21 May, 2011

TOYAH ON
SANCTUARY EXPOSED
AT THE HMV INSTITUTE
BIRMINGHAM
16.4.2011



SONG: Race Through Space

DAVID DAVIES: You’re going back into the past and playing all the old songs again?

TOYAH: It’s the 3oth anniversary of a platinum album I had called “Anthem” which was just massive worldwide. And rather than just play "Anthem" I wanted play the build-up to it because I was such a different person back then.

And also everything back then tended to be very very weird. I wanted to be weird, I wanted the lyrics to be weird, I’d dress weird, sounded weird. So I just wanted to include all three albums because I think it makes the evening more diverse.


SONG: IEYA

DAVID: How did you get your break back then? We’ve got a young girl who’s come from Germany, 16, who’s playing tonight (Toyah's support act at the gig) and it’s her first chance of playing in front of a crowd -

TOYAH: Back then and we’re talking 33 ... 34 years ago the pub circuit was healthier than this kind of venue circuit. You wouldn’t play a nightclub back then, you’d play a pub. And thousands would turn up! You could do 40 dates in a tour only doing pubs. And you would play to … almost 120 000 people.

It was ridiculous how many people you could play to. Slowly pubs have changed their position in culture. I think that makes it harder for young bands to get established. You know - it makes it necessary tonight to have Vera on - it’s just fabulous. I don’t know how else she could get on in front of an audience without a record deal.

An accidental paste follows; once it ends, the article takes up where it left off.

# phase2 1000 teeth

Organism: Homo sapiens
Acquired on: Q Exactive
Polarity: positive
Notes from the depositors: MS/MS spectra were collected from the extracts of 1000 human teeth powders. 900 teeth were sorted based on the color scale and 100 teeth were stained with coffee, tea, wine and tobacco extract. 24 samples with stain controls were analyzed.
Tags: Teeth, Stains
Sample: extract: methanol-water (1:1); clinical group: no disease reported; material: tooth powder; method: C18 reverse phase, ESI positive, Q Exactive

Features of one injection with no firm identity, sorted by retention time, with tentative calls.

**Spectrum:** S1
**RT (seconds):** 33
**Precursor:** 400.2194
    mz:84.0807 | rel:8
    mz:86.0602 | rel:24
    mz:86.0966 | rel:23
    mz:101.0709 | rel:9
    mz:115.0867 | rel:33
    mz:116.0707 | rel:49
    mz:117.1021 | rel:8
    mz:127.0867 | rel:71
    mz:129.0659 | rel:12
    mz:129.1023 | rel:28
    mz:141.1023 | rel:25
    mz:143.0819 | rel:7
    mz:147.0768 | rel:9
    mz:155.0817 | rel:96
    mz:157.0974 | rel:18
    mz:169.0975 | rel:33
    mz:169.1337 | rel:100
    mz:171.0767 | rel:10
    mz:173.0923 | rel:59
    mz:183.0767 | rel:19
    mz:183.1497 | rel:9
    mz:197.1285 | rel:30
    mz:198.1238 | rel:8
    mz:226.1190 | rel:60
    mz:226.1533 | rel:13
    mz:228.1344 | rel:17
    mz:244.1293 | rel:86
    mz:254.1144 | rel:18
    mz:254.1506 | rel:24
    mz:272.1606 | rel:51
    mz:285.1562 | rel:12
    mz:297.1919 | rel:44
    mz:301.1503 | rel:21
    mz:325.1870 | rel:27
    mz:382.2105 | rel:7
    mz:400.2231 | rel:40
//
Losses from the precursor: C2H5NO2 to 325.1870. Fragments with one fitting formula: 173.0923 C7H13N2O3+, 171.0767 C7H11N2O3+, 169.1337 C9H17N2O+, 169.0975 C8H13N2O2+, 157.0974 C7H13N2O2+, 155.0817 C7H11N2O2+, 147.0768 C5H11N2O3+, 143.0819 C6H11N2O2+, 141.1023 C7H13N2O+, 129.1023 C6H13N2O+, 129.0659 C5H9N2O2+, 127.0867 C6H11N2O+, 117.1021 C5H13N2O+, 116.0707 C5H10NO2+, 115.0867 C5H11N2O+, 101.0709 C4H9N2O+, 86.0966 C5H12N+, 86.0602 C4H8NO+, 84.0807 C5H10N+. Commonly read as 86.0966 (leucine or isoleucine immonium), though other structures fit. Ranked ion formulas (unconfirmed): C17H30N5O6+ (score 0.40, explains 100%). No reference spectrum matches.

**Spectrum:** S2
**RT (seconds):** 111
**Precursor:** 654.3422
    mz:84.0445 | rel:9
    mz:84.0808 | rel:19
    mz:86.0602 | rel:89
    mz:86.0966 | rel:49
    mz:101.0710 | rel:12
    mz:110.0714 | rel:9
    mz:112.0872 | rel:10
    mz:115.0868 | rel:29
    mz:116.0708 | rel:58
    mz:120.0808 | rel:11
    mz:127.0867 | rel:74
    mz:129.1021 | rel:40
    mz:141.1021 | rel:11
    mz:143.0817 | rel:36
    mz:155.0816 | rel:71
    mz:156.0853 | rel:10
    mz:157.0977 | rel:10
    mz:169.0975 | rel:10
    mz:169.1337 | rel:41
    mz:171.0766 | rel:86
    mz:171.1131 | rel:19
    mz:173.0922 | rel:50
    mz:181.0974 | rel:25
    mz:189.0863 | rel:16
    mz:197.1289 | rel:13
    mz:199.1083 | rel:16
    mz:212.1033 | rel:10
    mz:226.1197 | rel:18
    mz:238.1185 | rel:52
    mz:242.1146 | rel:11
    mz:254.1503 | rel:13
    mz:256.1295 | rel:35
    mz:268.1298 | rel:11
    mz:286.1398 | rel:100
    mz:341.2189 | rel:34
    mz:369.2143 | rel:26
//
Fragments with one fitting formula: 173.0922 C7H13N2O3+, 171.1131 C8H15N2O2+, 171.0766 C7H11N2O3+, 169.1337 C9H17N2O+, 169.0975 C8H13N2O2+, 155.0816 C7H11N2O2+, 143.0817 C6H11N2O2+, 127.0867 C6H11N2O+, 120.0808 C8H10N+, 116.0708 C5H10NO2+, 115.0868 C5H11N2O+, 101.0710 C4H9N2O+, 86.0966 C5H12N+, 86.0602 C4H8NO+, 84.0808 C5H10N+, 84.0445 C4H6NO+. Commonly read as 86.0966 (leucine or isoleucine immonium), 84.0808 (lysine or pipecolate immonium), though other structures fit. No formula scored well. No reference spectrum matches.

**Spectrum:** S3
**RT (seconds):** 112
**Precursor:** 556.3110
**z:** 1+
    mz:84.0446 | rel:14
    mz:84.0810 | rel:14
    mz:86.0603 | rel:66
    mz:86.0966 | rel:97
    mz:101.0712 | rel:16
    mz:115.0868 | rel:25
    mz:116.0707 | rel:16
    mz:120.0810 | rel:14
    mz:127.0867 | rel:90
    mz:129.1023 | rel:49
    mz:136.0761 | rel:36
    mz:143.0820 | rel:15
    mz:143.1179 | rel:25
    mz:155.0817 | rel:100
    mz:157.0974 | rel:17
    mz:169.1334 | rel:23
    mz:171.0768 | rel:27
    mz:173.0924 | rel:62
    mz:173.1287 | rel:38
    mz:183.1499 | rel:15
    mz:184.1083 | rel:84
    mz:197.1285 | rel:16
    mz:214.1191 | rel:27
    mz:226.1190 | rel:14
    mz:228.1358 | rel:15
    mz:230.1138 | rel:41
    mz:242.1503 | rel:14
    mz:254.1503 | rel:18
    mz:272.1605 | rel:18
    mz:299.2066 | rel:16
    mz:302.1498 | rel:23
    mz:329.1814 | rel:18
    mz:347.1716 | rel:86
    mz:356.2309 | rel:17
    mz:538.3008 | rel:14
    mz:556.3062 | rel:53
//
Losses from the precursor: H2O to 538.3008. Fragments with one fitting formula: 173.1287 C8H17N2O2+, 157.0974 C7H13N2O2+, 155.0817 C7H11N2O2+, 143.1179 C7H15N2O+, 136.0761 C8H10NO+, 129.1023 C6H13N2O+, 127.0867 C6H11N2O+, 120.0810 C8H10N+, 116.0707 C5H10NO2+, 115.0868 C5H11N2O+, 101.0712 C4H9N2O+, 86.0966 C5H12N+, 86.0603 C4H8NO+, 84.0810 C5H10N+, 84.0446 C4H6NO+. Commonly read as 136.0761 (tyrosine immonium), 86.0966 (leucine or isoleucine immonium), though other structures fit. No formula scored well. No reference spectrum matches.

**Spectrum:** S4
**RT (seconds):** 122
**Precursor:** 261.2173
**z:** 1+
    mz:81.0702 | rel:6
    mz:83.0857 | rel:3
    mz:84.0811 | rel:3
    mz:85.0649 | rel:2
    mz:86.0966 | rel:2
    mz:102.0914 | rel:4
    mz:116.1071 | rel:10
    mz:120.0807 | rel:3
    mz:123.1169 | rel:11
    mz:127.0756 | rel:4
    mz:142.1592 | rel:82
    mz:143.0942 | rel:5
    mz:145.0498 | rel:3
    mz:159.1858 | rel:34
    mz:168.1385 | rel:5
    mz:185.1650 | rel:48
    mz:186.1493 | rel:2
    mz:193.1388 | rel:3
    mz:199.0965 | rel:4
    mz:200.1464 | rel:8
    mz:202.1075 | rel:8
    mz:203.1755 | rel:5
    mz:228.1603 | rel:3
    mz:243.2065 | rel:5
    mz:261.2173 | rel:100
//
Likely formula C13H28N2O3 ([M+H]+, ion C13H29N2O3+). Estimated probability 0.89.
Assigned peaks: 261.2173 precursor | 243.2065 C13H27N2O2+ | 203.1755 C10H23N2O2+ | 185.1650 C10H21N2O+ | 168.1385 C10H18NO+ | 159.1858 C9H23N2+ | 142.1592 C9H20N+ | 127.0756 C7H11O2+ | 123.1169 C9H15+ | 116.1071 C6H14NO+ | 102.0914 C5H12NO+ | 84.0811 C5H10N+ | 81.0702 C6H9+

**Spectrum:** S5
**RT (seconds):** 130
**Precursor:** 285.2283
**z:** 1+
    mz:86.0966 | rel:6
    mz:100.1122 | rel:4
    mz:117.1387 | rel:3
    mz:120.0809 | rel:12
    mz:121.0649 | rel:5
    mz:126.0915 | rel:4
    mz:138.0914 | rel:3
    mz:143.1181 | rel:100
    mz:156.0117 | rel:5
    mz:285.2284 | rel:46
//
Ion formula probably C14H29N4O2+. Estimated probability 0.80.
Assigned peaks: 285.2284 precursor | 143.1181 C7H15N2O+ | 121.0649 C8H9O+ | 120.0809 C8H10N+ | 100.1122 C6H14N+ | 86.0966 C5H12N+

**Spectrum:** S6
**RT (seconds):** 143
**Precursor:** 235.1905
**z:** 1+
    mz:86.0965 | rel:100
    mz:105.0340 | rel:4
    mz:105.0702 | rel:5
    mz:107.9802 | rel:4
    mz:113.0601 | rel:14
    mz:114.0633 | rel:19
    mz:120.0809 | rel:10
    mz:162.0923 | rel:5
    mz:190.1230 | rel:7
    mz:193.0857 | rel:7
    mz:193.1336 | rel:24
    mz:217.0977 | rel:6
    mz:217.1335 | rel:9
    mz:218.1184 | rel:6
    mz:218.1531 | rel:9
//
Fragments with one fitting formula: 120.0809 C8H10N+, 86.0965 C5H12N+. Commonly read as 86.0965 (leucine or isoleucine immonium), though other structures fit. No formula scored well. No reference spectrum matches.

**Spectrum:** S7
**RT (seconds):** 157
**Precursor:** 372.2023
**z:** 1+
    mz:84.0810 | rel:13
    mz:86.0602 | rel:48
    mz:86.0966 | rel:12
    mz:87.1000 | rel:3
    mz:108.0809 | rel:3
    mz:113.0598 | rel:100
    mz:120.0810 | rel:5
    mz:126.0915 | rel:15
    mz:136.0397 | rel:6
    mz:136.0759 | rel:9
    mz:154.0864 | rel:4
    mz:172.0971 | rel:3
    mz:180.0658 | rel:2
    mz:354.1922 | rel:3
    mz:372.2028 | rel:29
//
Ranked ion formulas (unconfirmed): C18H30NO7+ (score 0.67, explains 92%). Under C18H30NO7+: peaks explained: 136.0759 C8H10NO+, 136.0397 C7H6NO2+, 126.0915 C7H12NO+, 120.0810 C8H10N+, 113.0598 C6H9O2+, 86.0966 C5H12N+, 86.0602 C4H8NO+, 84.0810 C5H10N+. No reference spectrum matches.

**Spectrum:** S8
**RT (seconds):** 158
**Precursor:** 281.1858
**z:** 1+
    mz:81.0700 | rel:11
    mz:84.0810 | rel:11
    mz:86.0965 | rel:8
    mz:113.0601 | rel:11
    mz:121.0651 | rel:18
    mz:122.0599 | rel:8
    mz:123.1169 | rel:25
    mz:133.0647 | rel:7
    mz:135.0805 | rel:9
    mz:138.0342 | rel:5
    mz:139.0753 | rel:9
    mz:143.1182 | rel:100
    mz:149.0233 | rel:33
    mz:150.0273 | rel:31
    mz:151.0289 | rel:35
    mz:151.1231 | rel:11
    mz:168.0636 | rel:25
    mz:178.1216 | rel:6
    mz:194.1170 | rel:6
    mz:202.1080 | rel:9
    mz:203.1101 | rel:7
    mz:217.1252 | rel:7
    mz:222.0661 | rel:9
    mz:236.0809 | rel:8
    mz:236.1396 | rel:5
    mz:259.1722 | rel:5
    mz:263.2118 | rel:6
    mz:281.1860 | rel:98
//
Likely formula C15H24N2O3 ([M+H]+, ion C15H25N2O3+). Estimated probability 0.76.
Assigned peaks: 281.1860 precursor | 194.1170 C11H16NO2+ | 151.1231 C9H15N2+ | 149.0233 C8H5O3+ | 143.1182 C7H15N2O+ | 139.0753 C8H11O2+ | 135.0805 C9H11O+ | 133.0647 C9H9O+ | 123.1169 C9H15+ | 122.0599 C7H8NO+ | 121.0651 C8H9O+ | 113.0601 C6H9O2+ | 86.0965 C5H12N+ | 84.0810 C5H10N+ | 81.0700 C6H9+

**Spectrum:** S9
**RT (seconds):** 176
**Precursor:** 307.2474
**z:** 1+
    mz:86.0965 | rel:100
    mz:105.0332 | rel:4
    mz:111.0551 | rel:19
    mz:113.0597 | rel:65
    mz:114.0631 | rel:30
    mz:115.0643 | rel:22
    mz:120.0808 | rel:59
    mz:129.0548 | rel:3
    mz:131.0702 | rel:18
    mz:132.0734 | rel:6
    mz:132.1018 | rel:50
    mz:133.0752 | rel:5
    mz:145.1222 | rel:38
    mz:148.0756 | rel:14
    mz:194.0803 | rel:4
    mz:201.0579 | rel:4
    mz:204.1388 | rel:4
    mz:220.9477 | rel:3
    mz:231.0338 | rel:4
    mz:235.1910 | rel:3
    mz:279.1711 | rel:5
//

DAVID: This is the test.

TOYAH: This is the test. I think it’s very brave of Pete Newton as a promoter to do that. She’s doing it front of the right audience because my audience love to support the support. They are supportive of the supports. I think they’ll love her. And they will really be listening and support her which is nice.




DAVID: So have you got any advice for Vera or anybody who’s trying to make it in music? What would you say?

TOYAH: Oh God - I don’t want to be pessimistic because it’s such a difficult time. I think the saviour as well as the enemy is the internet. I think it’s so important to put yourself out there on Youtube. Pick a song that you don’t mind people listening to for free, put yourself out there. And then hopefully you’ll get enough interest that you can go to a promoter and say "I’ve had 40 000 hits on this, let me come and play your venue."

DAVID: That just shows how different things are from when you made it?

TOYAH: Ah, totally different! I can’t tell you how different! Everything when I was working was word of mouth. There was no mobiles, no internet, it was purely word of mouth on the street. And that was incredibly powerful.

SONG: Good Morning Universe

DAVID: How’s the internet changed your career since it developed?

TOYAH: It’s given me complete autonomy which I really like. That’s always suited me -

DAVID: You’re in control now rather than the record label?

TOYAH: Yeah. I’m in control and the other side to this is I am in my office 14 hours a day doing contracts and doing licensing but it means that I do mail order through the internet, I can post the video on the internet, I can put things out there that would’ve taken a three week tour 35 years ago.